May 30, 2009
The President of the United States, Mr Obama, recently announced that he would eliminate a notorious tax law loophole that rewarded companies for creating jobs in Bangalore and punished them for doing so in Buffalo. American corporations will no longer be able to get away with not paying tax on their income from foreign operations!
Unfortunately it turns out that the Canadians are determined to foil his plans. Toronto and Calgary have the lowest tax rates in G-7 countries, and American companies are expected reincorporate and shift their head offices over there. In effect, American companies will turn themselves into foreign subsidiaries of Canadian ones.
There should be strong regulations to prevent American companies from reincorporating themselves in other countries to run away from strong regulations.
February 22, 2009
He has been out of Delhi so long that he has forgotten what weddings there are like. So when the invitation card says 7 pm, he arrives at 7.30. Once there, he discovers that the bride and groom and their relatives are nowhere to be found. He is the only guest over there, apart from one slightly chubby girl who is standing outside and talking on her cellphone. He has a vague suspicion that he has seen the same girl at every wedding he has ever been to, and that she is not actually a guest but a prop that all caterers carry along. Effectively, he is the only person there.
On the bright side of things, this means that Kitty Auntyji is not around. And the catering staff is on time and they are serving tandoori mushrooms and paneer tikkas.
He is slightly outraged. He has shaved on a weekend, put on uncomfortable shoes and ironed a dress shirt, and for all this effort, landed up at an empty banquet hall. It isn’t fair. So he grabs the tikkas from the passing waiters and broods.
When he used to be in Bangalore and go to his friends’ weddings there, Dig weddings would start promptly and end as promptly so that all the guests could move on to lunch. TamBram weddings would also start promptly though they would do this six hours earlier and end with breakfast instead. And moreover they did not impose these ridiculous dress requirements. He used to go in jeans, t-shirt, and stubble, and nobody bothered. He wonders what it is about Delhi weddings that encourages this tardiness.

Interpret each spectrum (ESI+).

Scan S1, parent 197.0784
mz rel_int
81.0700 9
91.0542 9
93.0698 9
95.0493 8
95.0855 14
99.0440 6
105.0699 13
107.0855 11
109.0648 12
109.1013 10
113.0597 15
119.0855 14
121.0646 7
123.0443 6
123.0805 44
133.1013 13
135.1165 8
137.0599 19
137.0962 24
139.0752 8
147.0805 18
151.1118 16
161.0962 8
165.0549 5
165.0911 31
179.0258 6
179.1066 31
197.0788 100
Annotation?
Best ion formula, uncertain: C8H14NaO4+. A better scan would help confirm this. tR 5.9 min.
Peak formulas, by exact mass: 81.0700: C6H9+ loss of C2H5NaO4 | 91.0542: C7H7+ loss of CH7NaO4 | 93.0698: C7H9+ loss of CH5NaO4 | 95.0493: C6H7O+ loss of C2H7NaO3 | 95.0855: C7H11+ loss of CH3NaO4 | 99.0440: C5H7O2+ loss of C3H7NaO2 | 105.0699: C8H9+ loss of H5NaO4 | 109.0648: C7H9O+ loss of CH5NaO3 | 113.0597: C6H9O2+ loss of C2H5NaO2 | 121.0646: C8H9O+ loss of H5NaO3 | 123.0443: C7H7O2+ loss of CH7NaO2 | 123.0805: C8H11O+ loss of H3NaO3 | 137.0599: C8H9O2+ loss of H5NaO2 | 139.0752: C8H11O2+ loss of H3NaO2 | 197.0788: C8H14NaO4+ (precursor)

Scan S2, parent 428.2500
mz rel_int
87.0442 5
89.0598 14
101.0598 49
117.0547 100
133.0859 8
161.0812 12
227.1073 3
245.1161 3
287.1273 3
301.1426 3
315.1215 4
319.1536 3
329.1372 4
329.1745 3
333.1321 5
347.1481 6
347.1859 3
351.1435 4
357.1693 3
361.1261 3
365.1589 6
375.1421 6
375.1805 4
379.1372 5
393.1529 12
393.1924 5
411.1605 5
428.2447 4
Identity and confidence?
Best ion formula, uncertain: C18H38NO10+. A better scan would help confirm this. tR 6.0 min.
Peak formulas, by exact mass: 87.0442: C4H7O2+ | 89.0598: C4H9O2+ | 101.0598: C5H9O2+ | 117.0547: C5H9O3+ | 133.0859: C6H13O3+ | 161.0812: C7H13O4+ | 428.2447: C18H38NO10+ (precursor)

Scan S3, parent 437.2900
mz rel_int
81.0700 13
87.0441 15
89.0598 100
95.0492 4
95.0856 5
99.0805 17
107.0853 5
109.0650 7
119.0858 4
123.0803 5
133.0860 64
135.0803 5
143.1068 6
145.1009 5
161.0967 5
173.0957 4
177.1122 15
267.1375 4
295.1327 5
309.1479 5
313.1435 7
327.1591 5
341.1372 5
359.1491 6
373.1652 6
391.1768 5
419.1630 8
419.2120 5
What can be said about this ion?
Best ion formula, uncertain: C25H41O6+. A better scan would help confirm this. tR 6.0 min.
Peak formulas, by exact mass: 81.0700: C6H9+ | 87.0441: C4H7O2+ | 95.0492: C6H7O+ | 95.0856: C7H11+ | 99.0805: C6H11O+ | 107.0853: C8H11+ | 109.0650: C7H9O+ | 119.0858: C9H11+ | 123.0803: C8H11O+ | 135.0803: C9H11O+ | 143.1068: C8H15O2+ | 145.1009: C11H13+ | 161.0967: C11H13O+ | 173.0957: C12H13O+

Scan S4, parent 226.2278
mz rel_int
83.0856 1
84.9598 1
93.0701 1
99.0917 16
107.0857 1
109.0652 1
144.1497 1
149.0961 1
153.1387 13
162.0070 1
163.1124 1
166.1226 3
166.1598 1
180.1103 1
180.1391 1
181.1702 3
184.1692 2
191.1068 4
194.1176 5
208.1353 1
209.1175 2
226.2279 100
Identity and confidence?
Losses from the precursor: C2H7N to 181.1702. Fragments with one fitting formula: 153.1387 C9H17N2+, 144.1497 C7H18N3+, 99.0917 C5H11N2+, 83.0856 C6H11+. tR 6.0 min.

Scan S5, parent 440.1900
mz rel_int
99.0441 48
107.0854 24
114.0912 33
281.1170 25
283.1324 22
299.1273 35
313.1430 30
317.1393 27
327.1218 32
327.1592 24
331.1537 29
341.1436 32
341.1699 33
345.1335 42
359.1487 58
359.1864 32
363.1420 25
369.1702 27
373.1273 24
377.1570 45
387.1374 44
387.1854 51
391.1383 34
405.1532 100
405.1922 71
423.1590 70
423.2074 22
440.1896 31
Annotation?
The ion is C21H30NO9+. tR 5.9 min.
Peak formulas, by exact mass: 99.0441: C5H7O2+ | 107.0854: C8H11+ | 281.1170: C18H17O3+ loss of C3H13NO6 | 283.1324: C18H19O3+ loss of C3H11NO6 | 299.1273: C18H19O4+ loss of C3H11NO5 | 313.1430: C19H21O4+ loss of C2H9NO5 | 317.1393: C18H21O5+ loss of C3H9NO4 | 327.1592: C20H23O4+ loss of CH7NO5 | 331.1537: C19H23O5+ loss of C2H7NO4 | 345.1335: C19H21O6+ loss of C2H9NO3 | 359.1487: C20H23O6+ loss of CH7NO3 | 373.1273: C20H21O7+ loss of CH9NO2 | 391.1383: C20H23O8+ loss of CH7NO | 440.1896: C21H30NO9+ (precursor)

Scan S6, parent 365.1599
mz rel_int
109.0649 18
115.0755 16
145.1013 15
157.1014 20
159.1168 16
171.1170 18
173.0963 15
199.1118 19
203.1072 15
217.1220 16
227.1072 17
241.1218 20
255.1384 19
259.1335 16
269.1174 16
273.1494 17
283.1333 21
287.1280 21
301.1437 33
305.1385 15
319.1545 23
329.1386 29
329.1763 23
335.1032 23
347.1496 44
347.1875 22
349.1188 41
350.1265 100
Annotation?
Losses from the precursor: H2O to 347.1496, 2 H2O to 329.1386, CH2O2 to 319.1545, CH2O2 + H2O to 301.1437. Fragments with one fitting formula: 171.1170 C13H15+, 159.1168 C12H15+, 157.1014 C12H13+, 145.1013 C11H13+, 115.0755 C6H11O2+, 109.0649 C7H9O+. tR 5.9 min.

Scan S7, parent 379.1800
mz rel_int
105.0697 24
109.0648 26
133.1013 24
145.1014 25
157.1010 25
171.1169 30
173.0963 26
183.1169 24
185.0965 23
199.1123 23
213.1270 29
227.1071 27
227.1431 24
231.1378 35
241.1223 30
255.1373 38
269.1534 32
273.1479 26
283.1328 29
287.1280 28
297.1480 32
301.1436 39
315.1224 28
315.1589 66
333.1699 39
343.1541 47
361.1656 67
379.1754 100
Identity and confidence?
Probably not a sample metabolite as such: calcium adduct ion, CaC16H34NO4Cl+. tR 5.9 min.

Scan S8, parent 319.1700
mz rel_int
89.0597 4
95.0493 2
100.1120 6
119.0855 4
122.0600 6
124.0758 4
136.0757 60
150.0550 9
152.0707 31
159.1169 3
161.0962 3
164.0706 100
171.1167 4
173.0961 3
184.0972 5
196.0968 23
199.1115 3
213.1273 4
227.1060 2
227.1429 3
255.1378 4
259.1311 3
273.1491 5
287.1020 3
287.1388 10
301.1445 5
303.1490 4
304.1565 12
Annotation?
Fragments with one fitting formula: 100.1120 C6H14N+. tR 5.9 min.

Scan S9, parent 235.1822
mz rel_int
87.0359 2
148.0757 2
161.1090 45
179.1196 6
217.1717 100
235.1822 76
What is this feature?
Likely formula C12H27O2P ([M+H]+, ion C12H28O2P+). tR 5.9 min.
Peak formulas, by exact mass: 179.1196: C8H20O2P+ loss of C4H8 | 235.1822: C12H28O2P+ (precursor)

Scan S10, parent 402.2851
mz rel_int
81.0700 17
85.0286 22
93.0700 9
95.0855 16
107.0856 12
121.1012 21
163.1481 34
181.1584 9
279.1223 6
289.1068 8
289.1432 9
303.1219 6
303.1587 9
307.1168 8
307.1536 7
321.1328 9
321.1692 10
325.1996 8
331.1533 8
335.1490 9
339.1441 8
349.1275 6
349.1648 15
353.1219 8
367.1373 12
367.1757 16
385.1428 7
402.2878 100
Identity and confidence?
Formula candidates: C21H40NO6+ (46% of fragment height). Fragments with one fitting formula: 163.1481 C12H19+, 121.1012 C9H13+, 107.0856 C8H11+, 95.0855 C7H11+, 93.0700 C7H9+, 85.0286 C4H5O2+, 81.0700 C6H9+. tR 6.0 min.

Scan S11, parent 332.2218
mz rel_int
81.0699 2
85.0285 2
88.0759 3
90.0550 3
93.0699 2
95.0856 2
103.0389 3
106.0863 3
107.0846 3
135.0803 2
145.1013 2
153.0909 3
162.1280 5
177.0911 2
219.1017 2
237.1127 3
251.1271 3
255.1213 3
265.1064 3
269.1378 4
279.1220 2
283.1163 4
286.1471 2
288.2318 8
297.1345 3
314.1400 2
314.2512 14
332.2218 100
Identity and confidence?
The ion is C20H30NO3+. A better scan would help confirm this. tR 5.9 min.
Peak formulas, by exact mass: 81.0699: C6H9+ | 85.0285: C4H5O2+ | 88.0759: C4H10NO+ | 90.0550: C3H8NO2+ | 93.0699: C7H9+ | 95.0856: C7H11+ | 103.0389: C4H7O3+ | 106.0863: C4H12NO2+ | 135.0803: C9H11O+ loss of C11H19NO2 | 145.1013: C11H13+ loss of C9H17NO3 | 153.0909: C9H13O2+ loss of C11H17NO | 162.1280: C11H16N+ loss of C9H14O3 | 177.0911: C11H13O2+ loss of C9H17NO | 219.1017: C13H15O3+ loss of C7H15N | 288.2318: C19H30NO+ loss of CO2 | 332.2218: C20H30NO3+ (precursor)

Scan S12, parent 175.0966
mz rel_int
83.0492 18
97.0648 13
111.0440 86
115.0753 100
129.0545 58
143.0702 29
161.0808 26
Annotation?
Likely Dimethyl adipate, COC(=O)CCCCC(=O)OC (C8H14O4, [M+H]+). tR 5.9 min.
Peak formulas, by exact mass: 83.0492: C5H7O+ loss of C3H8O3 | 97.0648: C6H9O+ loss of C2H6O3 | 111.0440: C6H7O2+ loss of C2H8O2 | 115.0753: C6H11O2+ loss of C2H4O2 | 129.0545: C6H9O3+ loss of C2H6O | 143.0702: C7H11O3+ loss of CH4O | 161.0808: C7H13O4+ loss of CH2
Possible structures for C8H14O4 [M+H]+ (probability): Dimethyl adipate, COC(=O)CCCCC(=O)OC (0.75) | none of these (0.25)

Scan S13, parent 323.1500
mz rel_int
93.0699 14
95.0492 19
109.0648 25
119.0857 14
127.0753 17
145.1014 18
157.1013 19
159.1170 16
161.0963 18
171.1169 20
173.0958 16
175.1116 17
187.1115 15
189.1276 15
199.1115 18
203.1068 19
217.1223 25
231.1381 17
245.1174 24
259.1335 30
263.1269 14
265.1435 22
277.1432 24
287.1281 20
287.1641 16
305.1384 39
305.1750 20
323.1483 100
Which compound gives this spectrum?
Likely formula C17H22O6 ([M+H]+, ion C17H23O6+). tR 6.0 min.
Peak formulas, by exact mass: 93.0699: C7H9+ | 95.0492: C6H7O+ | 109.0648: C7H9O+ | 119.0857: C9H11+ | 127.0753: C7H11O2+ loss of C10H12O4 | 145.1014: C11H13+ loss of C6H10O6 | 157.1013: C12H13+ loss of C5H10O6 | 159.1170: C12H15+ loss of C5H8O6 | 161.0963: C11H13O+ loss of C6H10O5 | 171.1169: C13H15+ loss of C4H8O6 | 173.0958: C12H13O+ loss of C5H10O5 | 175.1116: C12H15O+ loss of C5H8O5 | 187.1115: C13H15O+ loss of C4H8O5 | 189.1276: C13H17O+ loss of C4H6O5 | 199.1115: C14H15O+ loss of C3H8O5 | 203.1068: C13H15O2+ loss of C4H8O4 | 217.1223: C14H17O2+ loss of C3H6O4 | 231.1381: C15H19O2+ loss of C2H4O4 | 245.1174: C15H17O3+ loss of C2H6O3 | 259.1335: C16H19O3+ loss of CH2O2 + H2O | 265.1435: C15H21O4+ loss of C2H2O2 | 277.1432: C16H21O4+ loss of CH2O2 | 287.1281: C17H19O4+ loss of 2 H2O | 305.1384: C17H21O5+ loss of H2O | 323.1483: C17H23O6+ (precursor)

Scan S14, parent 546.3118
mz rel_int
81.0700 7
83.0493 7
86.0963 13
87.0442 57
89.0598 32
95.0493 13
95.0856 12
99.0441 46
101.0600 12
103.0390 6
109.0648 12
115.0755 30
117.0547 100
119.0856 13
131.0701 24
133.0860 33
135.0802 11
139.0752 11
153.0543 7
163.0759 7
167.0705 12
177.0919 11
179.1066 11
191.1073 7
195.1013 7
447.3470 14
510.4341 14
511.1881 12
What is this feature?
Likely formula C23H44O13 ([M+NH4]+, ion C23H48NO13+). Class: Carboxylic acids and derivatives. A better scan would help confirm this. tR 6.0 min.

He suddenly realises that he has already found the answer – in Bangalore, weddings are centred around breakfast or lunch, which cannot be put off. In Delhi, weddings and receptions are held at night, and dinner can be put off to midnight or even further as long as the guests are fed enough snacks uptil then so that they don’t revolt and march off. But this has started a vicious cycle of later and later dinners, and in turn has led to guests and organisers coming later and later. Now it is impossible for any wedding in Delhi to start on time. The snacks which seemed like such a good idea thirty years ago have led to the collapse of punctuality.
It is all the fault of the paneer tikkas that he is standing here out in the cold with nobody talk to. He reflects gloomily on this. And then, because he can’t help it, he has another one.
May 28, 2008
The second Bangalore photowalk will take place on the first of June. Skimpy has the complete details but here’re the salient points:
- Date and Time: 1st of June, 7.30 a.m.
- Route: Ravindra Kalakshetra to Central Jail
I won’t be there since I’m moving to Bombay (I’m typing this in BIAL’s swanky new departure terminal), but please do go if you’re there in Bangalore. Please RSVP at the post I’ve linked. You may also want to join the Bangalore photowalk yahoogroup.
As is usual for photowalks – nothing is required except a willingness to turn up and walk in the morning. Cameras are axshully optional (though desirable). No specific skill level is required either. Just RSVP please, it’s polite.
April 18, 2008
After the grand success of the Sennai potowalks, Skimpy is organising the first ever Bangalore photowalk. Details below:
Time and Date: 8 a.m., on Sunday 27 April
Venue: K R Road, from K R Market to Gandhi Bazaar
All are welcome, regardless of city, caste, or camera. You can show up if you have a cameraphone, a DSLR, a point-and-shoot, or even if you just want to hang around and listen to Wimp put fundaes on Bangalore history. This is a photowalk. So there are no admission fees. No entry charges. No registration formalities. However, do leave a comment at this post or Skimpy’s, so that we know if you’re coming or not. It’ll make co-ordinating the walk simpler on Sunday.
March 24, 2008
While in Calcutta, I went for a litquiz with Aishwarya and Pradipta. Despite four self-overrules in the prelims, we qualified; and despite a Bong-funda heavy first half, we ended up winning the quiz. I think the margin of victory was at least three questions, and probably four or more. Apparently, it’ll be reported in the Telegraph’s equivalent of Bangalore Times and stuff.
Pradipta informs me that this is the first time in years that anyone has ever beaten the runners-up (a team called the Inmaniacs), and that this will therefore cause ripples of shock and awe across the Calcutta quizzing circuit (such as it is). This was of course prophesied long ago by davenchit: